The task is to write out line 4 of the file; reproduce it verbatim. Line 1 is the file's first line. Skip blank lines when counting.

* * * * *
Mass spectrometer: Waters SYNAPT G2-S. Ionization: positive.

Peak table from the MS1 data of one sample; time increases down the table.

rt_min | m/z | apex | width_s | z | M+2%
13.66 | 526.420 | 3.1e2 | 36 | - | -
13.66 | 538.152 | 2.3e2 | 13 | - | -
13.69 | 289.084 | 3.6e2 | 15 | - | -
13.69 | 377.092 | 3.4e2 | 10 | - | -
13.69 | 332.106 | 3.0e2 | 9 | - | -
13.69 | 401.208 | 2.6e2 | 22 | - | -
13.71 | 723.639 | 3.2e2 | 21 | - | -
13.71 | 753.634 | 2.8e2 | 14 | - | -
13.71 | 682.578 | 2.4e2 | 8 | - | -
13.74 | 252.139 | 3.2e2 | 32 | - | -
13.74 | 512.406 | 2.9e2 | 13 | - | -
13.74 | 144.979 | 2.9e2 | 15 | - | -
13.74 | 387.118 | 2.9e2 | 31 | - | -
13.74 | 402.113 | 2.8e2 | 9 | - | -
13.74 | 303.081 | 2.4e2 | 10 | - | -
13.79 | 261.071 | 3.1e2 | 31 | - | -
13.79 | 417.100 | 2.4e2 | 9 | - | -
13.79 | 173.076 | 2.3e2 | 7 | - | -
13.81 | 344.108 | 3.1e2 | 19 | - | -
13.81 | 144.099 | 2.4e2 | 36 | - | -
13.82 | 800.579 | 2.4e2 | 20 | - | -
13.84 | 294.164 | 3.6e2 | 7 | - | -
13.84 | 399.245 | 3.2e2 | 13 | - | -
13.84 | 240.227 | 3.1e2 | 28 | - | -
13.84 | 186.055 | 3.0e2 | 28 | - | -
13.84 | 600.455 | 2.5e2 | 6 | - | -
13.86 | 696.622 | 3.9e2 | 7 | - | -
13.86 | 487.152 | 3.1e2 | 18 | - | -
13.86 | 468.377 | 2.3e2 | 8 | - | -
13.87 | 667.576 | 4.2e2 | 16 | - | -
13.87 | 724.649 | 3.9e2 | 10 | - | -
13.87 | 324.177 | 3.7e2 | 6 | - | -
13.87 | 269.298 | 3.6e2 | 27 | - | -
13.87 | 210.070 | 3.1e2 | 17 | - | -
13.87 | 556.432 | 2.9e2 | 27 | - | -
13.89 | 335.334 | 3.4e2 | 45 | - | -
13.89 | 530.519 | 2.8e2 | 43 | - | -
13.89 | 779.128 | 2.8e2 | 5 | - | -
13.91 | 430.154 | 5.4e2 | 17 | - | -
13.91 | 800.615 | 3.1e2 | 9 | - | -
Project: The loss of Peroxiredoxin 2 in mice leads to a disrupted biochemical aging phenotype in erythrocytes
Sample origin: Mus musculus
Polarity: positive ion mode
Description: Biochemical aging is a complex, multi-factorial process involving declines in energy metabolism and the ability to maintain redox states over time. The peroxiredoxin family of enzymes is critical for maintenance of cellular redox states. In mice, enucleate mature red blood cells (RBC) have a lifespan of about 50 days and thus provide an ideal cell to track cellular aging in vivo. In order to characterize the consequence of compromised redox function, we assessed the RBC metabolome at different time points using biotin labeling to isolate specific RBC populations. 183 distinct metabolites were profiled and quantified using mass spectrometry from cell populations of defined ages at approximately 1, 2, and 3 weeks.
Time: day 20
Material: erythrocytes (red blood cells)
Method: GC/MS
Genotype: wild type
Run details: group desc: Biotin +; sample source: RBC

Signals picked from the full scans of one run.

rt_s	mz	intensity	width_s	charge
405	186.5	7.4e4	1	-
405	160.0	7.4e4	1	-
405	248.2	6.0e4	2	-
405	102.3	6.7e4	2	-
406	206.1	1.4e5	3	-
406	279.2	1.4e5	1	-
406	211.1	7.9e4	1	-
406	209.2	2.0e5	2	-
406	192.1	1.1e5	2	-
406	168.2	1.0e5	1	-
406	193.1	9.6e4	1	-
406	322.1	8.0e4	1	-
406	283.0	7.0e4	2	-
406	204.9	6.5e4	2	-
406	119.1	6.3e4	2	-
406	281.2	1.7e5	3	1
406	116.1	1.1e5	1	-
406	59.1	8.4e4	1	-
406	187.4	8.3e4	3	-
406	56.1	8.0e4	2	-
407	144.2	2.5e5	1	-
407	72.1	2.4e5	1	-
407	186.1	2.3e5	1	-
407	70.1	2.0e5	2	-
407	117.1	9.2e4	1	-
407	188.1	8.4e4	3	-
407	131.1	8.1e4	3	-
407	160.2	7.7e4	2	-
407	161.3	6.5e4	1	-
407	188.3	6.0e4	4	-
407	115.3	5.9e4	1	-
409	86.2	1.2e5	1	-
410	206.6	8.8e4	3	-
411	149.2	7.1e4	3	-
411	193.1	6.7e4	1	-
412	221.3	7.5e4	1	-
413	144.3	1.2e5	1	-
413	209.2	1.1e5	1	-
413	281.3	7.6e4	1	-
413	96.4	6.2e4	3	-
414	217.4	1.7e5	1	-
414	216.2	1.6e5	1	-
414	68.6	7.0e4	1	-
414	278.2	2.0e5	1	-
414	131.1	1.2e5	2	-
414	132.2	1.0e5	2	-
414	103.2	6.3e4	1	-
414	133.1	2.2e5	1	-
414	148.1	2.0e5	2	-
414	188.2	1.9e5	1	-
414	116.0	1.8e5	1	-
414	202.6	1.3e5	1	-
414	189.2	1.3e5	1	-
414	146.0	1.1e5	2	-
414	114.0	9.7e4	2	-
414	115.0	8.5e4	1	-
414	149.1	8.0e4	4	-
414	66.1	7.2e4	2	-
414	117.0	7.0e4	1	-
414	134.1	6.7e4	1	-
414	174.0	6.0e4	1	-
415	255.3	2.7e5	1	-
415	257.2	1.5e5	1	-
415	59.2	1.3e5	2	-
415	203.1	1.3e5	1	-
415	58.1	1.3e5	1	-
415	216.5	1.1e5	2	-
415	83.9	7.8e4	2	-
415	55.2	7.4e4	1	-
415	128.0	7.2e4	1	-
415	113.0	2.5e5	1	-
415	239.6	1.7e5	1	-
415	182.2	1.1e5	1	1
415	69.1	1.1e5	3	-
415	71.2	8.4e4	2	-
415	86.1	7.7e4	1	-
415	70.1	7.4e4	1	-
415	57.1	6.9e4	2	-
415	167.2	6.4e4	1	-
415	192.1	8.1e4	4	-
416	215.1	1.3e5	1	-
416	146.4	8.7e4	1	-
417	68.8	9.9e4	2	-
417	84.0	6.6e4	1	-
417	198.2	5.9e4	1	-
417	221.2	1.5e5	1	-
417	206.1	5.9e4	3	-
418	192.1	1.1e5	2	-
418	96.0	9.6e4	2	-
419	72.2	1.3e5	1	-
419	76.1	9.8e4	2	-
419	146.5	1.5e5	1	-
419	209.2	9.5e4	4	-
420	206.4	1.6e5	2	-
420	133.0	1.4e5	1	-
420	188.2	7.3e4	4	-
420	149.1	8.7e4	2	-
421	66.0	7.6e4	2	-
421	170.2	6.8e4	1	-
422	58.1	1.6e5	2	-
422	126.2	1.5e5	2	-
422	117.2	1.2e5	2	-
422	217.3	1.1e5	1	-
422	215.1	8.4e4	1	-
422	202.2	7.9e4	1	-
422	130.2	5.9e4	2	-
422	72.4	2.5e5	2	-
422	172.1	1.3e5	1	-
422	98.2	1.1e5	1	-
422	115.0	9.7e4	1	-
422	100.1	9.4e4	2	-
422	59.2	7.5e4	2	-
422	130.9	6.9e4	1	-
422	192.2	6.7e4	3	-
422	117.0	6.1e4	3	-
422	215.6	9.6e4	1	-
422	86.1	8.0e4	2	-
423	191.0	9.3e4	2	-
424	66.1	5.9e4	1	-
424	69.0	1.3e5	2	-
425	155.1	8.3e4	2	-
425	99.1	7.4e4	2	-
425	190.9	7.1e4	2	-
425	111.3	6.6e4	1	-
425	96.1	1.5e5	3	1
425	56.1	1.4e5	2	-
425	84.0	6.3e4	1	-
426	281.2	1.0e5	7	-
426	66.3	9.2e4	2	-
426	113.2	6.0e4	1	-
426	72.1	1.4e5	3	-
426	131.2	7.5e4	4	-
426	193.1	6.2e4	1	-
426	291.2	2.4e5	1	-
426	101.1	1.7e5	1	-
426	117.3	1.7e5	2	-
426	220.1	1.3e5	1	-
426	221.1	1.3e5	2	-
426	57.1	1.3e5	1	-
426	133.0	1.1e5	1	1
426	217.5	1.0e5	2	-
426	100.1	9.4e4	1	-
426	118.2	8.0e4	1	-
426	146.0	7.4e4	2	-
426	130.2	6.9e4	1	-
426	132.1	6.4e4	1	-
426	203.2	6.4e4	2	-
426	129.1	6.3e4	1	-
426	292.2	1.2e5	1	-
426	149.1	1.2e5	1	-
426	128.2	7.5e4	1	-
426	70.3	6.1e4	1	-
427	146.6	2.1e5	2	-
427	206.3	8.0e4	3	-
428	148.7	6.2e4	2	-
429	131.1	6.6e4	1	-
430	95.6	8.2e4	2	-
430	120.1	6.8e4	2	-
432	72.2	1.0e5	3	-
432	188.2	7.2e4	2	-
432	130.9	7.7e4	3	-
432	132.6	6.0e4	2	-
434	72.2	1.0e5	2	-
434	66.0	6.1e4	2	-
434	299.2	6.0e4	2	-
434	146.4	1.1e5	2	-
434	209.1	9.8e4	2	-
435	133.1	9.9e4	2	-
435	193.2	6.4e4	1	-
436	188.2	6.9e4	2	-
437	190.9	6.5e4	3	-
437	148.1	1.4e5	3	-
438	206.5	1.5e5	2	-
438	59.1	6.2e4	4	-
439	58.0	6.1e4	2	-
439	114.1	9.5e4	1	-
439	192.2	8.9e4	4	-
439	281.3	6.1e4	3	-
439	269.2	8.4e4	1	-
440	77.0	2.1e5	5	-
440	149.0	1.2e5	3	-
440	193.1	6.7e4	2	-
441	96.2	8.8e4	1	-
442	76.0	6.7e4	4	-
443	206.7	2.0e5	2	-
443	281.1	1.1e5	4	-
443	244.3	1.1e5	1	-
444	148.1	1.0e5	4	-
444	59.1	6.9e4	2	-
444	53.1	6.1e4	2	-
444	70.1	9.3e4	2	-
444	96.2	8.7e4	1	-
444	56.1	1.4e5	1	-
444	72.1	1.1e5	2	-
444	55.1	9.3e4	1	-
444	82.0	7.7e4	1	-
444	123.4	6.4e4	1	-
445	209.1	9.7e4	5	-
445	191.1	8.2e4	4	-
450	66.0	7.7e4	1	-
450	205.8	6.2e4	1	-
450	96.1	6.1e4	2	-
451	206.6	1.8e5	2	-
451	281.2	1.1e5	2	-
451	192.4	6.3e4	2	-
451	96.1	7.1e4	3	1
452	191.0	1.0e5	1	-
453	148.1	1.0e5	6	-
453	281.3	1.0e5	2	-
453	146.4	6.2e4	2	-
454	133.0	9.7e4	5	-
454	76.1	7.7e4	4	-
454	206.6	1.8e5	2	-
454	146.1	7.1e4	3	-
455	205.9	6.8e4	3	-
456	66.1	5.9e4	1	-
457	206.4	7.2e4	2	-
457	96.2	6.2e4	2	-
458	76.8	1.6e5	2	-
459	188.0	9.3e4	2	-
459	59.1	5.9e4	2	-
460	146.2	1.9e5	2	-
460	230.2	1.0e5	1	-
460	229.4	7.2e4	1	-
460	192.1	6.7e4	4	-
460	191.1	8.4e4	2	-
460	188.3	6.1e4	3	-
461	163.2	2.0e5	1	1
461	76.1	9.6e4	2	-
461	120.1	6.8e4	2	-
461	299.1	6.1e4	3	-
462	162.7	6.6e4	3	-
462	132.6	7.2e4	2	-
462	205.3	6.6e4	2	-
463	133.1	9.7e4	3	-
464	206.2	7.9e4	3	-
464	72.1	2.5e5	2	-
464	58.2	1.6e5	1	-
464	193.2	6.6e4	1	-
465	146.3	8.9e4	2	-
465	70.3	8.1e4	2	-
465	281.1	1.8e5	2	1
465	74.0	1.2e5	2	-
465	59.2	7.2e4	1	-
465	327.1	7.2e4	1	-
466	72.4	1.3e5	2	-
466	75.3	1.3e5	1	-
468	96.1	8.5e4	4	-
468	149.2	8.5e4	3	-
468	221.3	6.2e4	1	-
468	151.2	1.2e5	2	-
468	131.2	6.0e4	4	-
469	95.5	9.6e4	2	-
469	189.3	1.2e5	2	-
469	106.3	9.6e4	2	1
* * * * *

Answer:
13.66 | 526.420 | 3.1e2 | 36 | - | -